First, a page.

The tea must be used within 4 hours after you have turned the motor off and it has finished brewing to achieve maximum benefit. The best time to apply in the day is early morning or early evening. Hot day time temperatures are not as effective and will reduce the good biology.
Compost Tea Kits
How long will they keep?
The compost tea kits will keep for a year as long as they have been stored properly. The primary issue is the compost drying out and microbes dying off.
How often should I apply my compost tea?
For soil application we recommend two times a year spring and fall. For promoting growth, you could spray once a month during the growing season. Frequency and scheduling of applications will vary depending on individual environmental conditions. You cannot over-apply compost tea.
How do I apply the compost tea to my plants and soil?
You can use a sprinkler can for applying to the soil or a backpack sprayer or a sprayer that has a nozzle that will not clog to do a foliar spray (see below). The backpack sprayers have a different type of nozzle that will not clog when applying compost tea.
Can I spray compost tea through a hose canister sprayer?
Generally, no. If you have untreated water then you can. If there is chlorine in the water that will kill the microbes.
Not Recommended Tip
(clogs at 90-degree angle)
What happens if the tea isn’t used within 4 hours?
The population of microbes decreases as the tea goes anaerobic and it becomes less effective. Anaerobes can be deleterious to plants.
What happens if the brewing process is interrupted?
It really depends on how long the process has been interrupted. Generally, you would just start the process again.
What happens if temperatures are too cold?
The air temperature determines the water temperature because the air is moving through the pump into the water. If the temperatures are too cold (below 70 degrees), it will take longer for the microbes to produce and you will need to run your brewer for a minimum of 3 hours longer.
What time of year is best to use the compost tea?
During the growing season or anytime when night time temperatures are above 40 degrees.
How long do the microbes live after I apply them?
If the living conditions are right, the microbes will continue to live and reproduce.
Can I apply too much tea and do damage to my soil or plants?
Can it hurt my pets?
How should I store the fungal compost?
When the compost is delivered in woven mesh bags it can be left in these making sure mice don’t get into them. You will need to remove the cable tie and leave the top open to allow for optimal airflow. Do not stack the bags, and store in a cool moist location like a garage or basement.
Best possible storage would be to place the compost in a container with good airflow. Compost should be dampened with non-chlorinated water a couple of times a month (compost tea works the best) to maintain the moisture content it arrives with.
Will the compost tea get rid of diseases on my plants?
Compost tea is not a fungicide or pesticide. The mechanism behind compost tea is more of a probiotic application, giving the plant greater resistance and ability to fight off pathogens. It is intended as a preventative prophylactic approach as opposed to curative.
What happens if I put the teabag in and forget to put the food in?
Then you need to add it and start your brewing process again.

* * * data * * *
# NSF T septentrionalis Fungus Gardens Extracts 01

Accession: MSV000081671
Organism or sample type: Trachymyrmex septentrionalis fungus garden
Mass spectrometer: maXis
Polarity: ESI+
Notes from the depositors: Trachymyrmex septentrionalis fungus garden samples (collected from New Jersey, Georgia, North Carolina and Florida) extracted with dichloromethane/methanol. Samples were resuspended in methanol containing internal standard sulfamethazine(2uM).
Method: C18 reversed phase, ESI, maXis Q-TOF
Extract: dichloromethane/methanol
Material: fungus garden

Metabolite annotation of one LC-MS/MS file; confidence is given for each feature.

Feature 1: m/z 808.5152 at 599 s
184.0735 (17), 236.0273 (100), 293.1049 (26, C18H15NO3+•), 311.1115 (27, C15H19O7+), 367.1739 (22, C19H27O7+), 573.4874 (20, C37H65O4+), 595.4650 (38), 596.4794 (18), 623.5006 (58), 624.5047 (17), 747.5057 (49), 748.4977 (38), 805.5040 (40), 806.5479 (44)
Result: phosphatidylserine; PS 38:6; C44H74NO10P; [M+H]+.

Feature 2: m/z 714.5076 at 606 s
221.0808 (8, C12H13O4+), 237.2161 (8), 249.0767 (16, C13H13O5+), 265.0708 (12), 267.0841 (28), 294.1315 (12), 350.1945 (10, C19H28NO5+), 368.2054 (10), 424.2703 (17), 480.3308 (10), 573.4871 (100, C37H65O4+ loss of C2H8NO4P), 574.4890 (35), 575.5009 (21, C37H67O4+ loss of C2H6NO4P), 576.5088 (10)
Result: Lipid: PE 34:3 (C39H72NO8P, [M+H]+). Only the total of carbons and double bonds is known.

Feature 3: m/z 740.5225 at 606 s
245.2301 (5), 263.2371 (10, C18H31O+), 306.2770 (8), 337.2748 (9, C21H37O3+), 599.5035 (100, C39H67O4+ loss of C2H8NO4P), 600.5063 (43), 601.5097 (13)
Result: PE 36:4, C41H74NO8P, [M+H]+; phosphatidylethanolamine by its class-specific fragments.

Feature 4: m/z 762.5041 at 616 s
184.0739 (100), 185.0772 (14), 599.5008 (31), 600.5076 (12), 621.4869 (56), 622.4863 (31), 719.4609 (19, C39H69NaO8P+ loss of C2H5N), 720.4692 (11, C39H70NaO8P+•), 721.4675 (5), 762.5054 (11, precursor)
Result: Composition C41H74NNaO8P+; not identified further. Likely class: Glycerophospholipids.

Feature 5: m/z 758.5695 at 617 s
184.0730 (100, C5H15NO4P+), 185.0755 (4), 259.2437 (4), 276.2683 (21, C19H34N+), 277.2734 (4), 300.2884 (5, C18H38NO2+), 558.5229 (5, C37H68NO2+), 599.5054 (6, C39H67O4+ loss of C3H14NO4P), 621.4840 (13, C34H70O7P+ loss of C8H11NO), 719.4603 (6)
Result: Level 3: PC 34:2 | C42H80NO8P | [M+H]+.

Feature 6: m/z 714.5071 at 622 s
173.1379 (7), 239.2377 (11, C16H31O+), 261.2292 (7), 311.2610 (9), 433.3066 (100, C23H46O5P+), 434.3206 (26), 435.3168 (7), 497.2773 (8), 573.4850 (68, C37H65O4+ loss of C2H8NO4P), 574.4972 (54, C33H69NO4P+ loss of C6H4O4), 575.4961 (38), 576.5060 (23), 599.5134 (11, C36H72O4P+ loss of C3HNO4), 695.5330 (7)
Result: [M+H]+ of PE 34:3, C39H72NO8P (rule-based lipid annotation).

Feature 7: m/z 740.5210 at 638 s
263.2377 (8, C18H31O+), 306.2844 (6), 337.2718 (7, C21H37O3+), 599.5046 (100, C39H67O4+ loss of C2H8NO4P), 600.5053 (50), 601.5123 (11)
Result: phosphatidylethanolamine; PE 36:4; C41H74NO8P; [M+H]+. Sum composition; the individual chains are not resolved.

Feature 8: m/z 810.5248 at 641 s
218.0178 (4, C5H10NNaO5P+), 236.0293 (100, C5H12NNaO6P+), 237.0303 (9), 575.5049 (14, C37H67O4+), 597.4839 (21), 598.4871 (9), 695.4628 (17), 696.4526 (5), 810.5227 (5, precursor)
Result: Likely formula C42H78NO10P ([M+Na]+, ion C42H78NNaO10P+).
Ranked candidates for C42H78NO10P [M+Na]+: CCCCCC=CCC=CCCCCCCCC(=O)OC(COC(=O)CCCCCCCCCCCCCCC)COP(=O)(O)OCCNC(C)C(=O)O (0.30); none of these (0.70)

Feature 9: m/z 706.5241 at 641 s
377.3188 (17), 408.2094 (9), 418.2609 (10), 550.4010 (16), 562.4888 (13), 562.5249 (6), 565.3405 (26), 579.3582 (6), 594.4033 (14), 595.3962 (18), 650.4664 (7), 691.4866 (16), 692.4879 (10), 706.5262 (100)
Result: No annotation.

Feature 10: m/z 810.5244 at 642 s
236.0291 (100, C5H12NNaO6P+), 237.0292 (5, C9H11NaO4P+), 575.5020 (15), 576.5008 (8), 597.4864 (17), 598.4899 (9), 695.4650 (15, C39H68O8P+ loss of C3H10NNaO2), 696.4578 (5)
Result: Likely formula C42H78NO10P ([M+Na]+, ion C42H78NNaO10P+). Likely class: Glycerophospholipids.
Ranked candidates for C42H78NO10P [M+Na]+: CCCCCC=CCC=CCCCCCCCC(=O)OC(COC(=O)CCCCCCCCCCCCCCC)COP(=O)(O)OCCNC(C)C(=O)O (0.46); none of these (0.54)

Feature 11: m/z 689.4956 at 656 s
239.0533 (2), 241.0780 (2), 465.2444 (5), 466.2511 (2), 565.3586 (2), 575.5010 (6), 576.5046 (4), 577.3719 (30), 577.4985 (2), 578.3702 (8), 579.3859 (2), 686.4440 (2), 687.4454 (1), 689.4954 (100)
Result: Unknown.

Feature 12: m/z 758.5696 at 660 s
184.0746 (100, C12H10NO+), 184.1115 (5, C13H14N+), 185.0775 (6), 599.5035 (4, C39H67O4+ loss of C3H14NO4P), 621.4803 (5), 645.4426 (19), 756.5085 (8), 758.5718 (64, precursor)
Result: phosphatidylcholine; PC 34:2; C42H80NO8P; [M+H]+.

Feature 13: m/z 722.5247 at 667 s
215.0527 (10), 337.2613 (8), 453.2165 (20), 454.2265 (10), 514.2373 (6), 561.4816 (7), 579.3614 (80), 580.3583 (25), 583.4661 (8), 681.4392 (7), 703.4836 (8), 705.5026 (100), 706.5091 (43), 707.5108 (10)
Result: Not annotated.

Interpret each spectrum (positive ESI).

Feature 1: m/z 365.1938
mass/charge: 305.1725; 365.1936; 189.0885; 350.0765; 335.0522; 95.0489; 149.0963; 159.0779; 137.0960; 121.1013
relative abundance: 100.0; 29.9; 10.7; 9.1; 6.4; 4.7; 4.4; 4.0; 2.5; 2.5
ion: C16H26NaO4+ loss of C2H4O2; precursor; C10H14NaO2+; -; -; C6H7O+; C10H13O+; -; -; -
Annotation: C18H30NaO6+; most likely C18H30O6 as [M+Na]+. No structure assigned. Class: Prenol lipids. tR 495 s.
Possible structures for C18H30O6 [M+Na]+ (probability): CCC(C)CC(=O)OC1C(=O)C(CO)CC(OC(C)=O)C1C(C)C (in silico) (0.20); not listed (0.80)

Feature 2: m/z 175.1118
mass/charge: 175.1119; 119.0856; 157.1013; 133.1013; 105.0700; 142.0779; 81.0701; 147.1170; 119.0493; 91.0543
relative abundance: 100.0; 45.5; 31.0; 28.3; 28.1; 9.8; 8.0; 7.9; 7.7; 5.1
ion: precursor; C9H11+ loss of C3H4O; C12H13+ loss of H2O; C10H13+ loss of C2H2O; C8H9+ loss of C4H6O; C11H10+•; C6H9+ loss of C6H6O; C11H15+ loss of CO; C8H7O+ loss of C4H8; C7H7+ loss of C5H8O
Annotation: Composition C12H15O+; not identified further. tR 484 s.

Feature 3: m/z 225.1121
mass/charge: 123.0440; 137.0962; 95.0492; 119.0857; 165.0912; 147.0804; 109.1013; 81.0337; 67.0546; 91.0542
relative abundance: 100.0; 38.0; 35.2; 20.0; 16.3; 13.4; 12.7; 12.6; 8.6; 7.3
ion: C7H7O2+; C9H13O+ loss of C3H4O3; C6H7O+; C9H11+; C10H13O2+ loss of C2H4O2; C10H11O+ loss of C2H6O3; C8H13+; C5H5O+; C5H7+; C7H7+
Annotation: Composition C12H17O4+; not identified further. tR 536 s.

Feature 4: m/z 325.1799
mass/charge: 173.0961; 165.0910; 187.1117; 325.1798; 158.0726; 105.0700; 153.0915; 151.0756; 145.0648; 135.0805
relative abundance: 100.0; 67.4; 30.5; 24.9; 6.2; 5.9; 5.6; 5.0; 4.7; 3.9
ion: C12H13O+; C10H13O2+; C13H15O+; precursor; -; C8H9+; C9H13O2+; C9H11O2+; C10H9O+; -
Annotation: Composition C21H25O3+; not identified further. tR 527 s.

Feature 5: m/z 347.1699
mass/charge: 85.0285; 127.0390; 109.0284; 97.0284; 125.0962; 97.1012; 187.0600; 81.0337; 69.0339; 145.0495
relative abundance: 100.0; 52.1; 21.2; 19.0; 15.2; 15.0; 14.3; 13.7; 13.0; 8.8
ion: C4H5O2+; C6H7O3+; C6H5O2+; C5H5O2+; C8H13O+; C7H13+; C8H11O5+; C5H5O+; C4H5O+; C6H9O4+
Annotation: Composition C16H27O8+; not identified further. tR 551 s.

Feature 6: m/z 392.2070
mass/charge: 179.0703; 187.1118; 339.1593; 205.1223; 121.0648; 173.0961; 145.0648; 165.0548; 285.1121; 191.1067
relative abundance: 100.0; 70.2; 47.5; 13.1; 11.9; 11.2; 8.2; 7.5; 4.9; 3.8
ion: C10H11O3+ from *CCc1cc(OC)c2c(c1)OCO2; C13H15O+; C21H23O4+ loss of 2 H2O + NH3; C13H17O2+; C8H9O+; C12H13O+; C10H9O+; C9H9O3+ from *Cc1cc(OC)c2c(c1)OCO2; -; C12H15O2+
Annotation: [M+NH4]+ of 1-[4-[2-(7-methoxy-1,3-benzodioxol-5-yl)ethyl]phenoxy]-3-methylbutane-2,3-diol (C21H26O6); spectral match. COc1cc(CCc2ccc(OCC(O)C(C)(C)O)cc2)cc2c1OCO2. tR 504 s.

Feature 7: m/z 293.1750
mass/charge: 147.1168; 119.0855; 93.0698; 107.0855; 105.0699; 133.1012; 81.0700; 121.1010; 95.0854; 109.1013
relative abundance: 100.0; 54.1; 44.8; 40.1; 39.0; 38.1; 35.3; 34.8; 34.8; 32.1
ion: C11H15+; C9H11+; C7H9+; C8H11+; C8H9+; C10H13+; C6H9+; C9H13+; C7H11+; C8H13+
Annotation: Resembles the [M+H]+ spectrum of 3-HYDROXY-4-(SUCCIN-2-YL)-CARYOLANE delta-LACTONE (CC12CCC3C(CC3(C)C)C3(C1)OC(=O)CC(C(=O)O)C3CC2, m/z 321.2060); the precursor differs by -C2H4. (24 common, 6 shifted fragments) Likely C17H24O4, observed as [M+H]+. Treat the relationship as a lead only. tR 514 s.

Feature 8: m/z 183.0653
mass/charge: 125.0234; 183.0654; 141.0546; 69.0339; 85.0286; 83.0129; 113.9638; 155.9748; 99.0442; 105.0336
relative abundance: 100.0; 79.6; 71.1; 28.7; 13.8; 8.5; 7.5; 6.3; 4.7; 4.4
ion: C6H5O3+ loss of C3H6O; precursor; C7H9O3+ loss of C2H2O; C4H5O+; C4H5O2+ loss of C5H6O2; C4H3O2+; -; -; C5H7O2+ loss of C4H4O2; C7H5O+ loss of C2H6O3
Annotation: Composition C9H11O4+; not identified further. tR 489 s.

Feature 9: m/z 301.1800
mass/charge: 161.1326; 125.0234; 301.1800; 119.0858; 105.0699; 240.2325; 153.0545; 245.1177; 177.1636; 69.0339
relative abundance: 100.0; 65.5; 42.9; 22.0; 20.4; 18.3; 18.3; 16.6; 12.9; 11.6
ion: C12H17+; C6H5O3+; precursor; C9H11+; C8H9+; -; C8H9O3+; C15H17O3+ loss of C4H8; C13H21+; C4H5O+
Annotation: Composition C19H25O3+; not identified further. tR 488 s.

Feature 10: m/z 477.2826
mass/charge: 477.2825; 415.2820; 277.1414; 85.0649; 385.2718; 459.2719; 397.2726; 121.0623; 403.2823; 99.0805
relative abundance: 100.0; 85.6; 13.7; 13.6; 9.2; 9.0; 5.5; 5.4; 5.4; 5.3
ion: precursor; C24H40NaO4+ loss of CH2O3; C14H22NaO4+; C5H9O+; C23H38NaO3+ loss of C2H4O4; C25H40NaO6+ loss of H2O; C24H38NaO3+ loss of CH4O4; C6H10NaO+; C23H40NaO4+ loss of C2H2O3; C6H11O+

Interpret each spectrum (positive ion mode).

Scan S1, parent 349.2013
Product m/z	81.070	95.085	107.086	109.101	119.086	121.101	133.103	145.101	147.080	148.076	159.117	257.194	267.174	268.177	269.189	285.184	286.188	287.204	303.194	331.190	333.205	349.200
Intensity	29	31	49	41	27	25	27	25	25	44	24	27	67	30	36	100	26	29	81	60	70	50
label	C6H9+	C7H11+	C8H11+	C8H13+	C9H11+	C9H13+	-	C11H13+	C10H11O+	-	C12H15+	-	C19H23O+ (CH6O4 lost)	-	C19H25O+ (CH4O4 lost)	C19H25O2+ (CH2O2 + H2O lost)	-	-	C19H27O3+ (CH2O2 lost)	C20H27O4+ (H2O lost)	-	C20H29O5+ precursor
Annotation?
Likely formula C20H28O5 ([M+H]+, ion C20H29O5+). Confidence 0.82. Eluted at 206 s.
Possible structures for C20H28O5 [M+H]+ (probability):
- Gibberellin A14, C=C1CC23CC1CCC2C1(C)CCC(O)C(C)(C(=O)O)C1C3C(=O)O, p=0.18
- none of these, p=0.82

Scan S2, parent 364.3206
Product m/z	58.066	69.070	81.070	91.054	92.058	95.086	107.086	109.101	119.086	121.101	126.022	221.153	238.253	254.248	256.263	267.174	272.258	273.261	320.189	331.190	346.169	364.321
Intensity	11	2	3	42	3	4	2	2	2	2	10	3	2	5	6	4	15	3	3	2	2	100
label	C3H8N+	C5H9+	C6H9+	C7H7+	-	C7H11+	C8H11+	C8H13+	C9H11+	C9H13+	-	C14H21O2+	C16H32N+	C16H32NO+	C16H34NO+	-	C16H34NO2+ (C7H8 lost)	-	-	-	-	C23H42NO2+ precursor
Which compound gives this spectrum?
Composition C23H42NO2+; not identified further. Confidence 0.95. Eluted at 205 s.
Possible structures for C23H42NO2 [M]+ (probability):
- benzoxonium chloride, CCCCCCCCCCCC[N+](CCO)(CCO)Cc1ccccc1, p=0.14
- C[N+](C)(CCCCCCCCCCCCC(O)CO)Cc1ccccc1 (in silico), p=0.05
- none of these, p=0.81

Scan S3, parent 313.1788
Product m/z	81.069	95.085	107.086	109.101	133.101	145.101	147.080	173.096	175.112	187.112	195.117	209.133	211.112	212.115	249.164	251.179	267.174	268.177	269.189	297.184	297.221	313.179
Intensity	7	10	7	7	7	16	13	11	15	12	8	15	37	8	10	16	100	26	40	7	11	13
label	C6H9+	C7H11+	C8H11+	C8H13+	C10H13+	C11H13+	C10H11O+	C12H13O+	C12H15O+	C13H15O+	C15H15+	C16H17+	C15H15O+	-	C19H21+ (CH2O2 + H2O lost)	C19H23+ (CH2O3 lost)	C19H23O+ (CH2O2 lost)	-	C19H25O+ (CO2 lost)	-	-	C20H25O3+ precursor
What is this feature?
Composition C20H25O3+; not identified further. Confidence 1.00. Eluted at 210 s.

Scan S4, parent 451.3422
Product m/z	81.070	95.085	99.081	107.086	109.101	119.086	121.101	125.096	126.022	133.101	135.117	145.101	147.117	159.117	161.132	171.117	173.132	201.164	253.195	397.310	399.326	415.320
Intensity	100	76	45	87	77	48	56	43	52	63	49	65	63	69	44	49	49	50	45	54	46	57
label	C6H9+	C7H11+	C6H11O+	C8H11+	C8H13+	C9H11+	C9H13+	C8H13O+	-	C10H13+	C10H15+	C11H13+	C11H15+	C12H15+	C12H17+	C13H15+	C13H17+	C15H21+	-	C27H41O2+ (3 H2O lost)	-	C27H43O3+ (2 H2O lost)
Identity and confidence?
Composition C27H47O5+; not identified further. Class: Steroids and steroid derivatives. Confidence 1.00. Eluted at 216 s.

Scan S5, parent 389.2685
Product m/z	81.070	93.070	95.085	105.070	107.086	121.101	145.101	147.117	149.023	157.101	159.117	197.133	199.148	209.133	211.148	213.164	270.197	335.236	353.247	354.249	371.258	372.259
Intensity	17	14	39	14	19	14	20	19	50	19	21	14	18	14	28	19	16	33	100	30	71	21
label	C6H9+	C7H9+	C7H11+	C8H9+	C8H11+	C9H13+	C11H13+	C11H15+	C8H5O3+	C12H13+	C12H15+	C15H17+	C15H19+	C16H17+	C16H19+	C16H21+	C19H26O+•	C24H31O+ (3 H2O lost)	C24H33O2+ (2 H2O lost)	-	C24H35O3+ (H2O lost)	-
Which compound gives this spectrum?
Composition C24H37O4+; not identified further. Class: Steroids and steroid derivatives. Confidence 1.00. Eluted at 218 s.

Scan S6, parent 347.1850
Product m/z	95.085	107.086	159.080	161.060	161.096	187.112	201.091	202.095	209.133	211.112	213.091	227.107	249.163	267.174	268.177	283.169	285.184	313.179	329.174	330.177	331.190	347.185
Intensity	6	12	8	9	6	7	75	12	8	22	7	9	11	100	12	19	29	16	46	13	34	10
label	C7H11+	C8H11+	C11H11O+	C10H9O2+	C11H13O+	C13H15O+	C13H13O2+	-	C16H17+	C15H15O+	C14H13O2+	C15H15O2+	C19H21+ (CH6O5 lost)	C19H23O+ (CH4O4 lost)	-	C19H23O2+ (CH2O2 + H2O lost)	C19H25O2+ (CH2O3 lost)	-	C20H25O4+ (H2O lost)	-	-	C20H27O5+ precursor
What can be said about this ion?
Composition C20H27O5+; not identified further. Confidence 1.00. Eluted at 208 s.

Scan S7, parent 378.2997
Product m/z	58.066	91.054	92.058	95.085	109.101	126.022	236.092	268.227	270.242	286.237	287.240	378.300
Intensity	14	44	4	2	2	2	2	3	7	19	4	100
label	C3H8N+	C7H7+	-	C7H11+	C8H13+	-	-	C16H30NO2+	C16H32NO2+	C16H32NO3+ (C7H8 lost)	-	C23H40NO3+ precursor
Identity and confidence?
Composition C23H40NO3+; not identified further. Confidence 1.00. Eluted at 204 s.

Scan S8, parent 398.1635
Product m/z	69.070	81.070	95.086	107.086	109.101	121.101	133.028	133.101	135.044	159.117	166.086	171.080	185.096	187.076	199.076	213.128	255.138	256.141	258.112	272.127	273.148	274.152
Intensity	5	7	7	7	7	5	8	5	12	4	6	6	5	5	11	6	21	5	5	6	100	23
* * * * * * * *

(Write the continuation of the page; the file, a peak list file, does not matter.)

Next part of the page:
Does it make a difference of what kind of water I use? (tap, bottled, pond, etc.)
Yes, it needs to be water that doesn’t have chemicals in it. If you are using treated water, you need to follow the instructions and run the brewer for 20 minutes before adding the compost and food. This will degas (remove the chlorine from) the water. If you have chloramine in your water you will need to use a chemical dechlorinator. A call to your local water provider will provide you with this information.
Can I use my own compost?
Yes, you can use your own compost, but because we haven’t tested the quality of your compost, we don’t know the biology that you have. The Tea Composting process replicate only the biology they start with which can be beneficial or not. We recommend having your compost tested before you use it in the KIS brewer. Untested compost can provide a number of challenges including pests, pathogens and nutrient issues.
How do I take care of my Compost Tea Brewer (Microbulator)?
Remove the coil from the bottom of the bucket and pull out the rubber stopper prior to turning the air pump off. This keeps the tea out of the pipes, so biofilm does not buildup. With biofilm buildup, the next time a brew is made, it would contaminate the integrity of the tea. Hose off the coil and plastic pipes or put them in the dishwasher. Pour the tea into a backpack sprayer or sprinkler can for application. Rinse the inside of the bucket and the lid. Let dry.
What do I do with all of the items contained in the Compost Tea Kit bag (for 5-gallon brewer)?
The compost is in the mesh bag, while the other ingredients are in plastic bags. Drop the mesh bag in the water after dechlorination. Then open the plastic bag and pour contents into the water solution.
Leafworks Gender ID Kits FAQ
Do I have to send in all 4 plant samples at once? Or can I save the other 3 for later?
Yes, you will need to send in all four test samples at one time. The cost of the tests covers a one-time submission. If you only have 1, 2, or 3 plants you want to check then simply send in those samples and you will get your corresponding results returned. You can also send in multiple samples of the same plants if you like. If any of the tests are not sent in they are not usable in the future and a separate set will need to be ordered.
How do I return my samples?
There is a stamped addressed envelope(s) included in the package for sending the samples back to LeafWorks. These include enough postage for 2 oz per envelope if they have 2 forever stamps.
Please make sure to include no more than the allowed weight per return envelope otherwise USPS will return any mail as “undeliverable, not enough postage” and you’ll have to resend and add your own postage.
What should I do if the numbers printed on the plant stakes do not match the number of the sample cell card?
The number printed on plant stakes are supposed to match the number on the sample card cell. If they don’t, simply cross out the number on the plant stake and replace it with the number from the sample card cell where you placed that plant sample. Use a permanent marker so the number does not wash off the plant stake from watering. This is very important as test results that come back from LeafWorks will be referencing the sample number on the card cell.
How do I receive my results?
Via email. Please keep an eye on your spam folder if you are expecting results.
How long will it take to receive my results?
Test results will be emailed to you within 3-7 business days of the lab receiving your samples depending on the volume of cards to be processed. Feel free to contact us if you believe you should have received your results and we can verify that your tests have been received.